DEFA Film Library
at the University of Massachusetts Amherst
Cinema of East Germany
Der schweigende Stern (The Silent Star)
/ GDR, 1960, color, 95 min.
The original and unedited version available for the very first time on the North American market!
Special DVD features: gallery of original set
design sketches and original international distribution posters, interview with
the director, essay and information about film and production team
Synopsis and additional information:
The first sci-fi film made in East Germany. The Silent Star is based on Stanislaw Lem's science fiction novel, The Astronauts (1951). An international expedition is sent to Venus in 1970 to uncover the mystery of a reel of unknown material found in the Gobi desert in 1908. A member of the crew deciphers a message on the reel and discovers it is a declaration of war on the Earth. The movie was praised as a technical masterpiece and hit theaters during the U.S.-Soviet space race set off by the Sputnik launch. The film team understood it as a warning against atomic war as well as a parable about international communication.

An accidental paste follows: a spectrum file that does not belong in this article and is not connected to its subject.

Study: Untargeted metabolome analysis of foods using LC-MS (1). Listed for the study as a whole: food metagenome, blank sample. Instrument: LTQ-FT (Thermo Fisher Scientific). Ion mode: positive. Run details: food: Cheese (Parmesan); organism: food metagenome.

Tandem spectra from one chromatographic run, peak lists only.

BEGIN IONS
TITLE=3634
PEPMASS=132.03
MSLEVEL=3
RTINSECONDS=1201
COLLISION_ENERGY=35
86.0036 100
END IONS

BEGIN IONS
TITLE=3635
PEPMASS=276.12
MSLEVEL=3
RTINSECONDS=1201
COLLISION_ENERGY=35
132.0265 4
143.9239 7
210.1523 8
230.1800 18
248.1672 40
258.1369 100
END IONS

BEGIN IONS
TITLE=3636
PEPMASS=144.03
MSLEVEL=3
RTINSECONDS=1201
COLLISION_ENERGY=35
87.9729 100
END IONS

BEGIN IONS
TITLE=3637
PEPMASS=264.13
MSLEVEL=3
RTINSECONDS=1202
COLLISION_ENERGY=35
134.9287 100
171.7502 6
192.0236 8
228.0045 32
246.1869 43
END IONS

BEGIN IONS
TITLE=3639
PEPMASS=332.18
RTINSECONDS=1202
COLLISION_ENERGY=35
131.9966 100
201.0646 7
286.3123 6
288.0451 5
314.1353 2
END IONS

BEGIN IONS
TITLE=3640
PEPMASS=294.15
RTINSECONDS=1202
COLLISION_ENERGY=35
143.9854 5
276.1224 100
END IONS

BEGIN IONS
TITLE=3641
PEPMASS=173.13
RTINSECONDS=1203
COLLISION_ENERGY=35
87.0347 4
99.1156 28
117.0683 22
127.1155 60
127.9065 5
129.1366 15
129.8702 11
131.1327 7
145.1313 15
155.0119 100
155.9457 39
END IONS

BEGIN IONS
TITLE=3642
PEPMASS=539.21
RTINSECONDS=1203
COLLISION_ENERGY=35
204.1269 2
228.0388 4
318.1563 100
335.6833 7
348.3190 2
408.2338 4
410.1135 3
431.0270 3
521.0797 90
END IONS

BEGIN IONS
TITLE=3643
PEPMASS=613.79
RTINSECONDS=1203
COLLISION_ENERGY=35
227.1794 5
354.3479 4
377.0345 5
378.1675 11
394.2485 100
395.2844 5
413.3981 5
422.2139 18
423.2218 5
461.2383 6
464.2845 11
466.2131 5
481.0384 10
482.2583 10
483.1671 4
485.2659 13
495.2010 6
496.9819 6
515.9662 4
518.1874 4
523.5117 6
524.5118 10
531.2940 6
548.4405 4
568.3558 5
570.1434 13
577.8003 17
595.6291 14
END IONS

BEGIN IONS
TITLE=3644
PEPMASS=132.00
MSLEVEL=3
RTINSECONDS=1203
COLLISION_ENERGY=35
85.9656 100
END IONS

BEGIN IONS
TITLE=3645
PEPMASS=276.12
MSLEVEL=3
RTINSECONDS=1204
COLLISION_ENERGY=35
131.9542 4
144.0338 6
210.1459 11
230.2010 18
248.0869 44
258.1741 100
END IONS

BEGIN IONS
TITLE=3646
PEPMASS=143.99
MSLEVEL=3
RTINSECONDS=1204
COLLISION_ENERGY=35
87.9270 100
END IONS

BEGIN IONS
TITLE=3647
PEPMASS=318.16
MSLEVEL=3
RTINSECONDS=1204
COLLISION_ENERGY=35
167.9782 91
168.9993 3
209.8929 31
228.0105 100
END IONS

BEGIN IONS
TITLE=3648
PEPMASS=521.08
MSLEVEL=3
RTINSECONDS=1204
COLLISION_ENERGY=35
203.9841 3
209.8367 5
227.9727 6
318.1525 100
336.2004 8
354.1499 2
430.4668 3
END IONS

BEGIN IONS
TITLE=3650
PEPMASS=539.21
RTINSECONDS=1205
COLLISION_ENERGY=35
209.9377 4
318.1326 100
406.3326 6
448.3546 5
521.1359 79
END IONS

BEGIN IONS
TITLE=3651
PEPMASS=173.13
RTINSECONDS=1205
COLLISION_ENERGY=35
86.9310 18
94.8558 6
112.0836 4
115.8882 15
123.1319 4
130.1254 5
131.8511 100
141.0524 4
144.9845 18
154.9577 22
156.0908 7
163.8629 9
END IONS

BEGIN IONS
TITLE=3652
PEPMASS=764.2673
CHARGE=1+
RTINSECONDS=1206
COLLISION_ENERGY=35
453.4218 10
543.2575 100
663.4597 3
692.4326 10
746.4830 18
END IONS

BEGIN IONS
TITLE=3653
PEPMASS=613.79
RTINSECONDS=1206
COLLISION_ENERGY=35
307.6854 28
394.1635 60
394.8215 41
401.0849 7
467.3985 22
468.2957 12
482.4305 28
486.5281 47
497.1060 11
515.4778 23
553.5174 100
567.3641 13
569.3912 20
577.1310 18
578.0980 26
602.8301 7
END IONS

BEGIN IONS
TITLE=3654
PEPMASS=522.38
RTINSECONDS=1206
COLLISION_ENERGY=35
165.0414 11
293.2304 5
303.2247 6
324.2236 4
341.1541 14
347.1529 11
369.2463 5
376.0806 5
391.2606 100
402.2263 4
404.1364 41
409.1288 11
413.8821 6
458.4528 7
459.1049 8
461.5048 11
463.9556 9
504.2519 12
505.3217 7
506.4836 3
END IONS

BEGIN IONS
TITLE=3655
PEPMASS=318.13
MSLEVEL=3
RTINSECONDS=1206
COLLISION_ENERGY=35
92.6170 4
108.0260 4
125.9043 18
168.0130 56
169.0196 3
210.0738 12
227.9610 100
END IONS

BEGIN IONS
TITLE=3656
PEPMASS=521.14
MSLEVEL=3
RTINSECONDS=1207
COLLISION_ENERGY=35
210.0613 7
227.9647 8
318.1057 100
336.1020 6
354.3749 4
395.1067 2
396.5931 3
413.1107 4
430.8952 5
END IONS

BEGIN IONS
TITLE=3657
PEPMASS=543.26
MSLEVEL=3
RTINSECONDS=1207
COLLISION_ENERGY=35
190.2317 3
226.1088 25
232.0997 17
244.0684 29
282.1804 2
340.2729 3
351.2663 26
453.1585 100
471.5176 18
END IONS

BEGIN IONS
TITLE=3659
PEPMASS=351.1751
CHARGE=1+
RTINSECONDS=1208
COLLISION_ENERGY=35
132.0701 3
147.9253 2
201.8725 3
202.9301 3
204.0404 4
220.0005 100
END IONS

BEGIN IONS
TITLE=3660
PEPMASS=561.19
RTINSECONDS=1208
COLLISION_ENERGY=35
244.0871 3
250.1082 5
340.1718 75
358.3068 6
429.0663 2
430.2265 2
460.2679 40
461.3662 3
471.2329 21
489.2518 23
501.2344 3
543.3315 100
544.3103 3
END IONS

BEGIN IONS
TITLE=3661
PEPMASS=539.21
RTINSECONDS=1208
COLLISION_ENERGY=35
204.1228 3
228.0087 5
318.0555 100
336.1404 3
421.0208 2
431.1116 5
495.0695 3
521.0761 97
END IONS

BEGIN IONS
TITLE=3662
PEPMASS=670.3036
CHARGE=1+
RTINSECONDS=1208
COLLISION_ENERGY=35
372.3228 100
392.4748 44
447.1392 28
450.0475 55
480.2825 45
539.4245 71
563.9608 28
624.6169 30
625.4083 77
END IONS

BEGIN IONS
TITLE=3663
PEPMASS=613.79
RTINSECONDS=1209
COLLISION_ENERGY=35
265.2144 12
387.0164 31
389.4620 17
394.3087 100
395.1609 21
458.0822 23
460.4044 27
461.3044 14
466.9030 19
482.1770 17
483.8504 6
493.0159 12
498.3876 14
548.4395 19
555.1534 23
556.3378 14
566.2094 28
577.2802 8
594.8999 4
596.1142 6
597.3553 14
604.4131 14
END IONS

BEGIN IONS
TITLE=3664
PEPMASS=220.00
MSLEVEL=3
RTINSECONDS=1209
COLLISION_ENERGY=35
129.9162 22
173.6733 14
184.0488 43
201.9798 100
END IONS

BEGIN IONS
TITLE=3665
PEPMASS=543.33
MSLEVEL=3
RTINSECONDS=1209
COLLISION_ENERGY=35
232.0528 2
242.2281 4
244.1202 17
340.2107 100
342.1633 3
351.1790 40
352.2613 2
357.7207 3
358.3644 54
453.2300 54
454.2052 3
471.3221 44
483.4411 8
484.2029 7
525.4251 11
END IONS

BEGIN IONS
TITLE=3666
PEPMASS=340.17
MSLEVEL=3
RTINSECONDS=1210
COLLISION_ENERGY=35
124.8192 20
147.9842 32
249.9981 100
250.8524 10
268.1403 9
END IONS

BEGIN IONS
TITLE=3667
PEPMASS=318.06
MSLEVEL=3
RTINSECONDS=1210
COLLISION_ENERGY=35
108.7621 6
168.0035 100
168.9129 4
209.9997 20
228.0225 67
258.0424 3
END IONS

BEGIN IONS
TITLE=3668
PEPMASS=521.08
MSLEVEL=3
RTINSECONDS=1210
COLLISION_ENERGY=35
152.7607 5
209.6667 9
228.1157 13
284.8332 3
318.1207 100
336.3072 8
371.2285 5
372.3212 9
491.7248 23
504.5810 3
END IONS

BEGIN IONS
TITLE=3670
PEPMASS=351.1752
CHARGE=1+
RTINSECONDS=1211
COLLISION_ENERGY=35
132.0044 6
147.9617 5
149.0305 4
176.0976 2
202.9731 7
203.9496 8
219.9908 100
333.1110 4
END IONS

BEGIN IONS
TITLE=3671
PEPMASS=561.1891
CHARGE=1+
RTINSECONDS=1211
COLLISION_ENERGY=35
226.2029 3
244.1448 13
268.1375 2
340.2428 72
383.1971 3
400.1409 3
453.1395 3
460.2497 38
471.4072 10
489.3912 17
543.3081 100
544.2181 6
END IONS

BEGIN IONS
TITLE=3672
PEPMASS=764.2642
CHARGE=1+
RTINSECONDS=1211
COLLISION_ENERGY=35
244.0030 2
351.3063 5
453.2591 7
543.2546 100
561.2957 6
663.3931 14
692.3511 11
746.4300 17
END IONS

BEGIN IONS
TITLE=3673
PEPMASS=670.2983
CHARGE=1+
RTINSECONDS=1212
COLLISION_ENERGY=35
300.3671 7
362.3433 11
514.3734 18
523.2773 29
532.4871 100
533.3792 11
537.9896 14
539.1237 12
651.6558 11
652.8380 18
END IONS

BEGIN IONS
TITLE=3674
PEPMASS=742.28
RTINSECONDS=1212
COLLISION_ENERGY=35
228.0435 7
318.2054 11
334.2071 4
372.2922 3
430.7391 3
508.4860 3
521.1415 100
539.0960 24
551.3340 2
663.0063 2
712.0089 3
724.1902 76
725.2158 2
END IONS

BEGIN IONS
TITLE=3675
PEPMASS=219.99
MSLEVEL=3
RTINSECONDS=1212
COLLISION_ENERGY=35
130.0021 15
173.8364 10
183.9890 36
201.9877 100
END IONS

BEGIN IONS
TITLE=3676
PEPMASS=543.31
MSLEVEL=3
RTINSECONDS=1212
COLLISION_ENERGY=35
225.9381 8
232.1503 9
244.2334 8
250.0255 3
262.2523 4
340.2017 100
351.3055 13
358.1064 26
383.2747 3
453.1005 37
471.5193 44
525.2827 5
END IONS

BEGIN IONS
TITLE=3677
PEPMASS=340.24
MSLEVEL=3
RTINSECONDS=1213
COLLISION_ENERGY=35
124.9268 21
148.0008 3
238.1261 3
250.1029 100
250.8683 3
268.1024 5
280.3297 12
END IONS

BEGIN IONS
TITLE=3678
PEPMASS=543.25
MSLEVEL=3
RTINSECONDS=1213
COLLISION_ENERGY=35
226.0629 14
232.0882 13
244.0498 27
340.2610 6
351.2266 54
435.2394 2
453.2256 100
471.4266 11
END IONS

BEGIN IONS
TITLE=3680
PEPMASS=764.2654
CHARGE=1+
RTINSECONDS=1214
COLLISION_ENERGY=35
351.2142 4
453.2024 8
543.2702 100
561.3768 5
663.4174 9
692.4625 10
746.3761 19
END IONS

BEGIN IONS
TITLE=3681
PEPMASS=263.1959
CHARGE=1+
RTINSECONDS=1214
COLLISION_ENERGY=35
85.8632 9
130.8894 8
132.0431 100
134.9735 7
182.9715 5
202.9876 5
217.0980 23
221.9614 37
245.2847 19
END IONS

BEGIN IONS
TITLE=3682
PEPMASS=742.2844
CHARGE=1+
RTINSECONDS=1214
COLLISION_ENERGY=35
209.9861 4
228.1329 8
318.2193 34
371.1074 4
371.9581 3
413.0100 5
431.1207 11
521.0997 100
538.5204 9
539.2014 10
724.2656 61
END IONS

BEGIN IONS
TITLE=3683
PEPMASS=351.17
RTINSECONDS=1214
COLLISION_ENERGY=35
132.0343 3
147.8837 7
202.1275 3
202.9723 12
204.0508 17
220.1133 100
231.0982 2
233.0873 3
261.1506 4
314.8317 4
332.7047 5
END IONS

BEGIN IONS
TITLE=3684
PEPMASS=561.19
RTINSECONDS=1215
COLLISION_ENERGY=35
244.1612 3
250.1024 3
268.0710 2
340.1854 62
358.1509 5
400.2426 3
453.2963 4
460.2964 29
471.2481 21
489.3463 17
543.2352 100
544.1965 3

An abridged and altered version of The Silent Star was released in the U.S. in 1962. Dubbed and 15 minutes shorter, this version introduced new names, changed the dialogue and deleted important scenes.
In addition to director Kurt Maetzig, one of the pioneers of postwar German cinema, The Silent Star features two key figures in film history:
Scriptwriter Jan Fethke (1903-1980) also wrote the script for the famous German movie, Mother Krausen Goes to Heaven (1929). Fritz Lang's last big production The Thousand Eyes of Dr. Mabuse (1960) was based on a Fethke crime story.
Special effects innovator Ernst Kunstmann (1898-1995) helped develop the Schüfftan effects which premiered in Fritz Lang's Metropolis (1927). After Hollywood successes, such as Dupont's Love me and the World Is Mine (1928), he and Eugen Schüfftan worked on Fritz Lang's The Last Will of Dr. Mabuse (1932). He was F.W. Murnau's special effects designer for The Last Laugh (1924) and worked on Leni Riefenstahl's Olympia (1938). His special effects for the sinking of the ship in the 1942/43 German film Titanic was so perfect that it was used as footage in the American remake of the 1950s. After WWII, Kunstmann became the director of the DEFA special effects department, where he worked on almost 100 films including, Marriage in the Shadows, The Singing, Ringing Tree and The Story of Little Mook.
This DVD release is supported by Film Polski, the DEFA Foundation and the Filmmuseum Potsdam.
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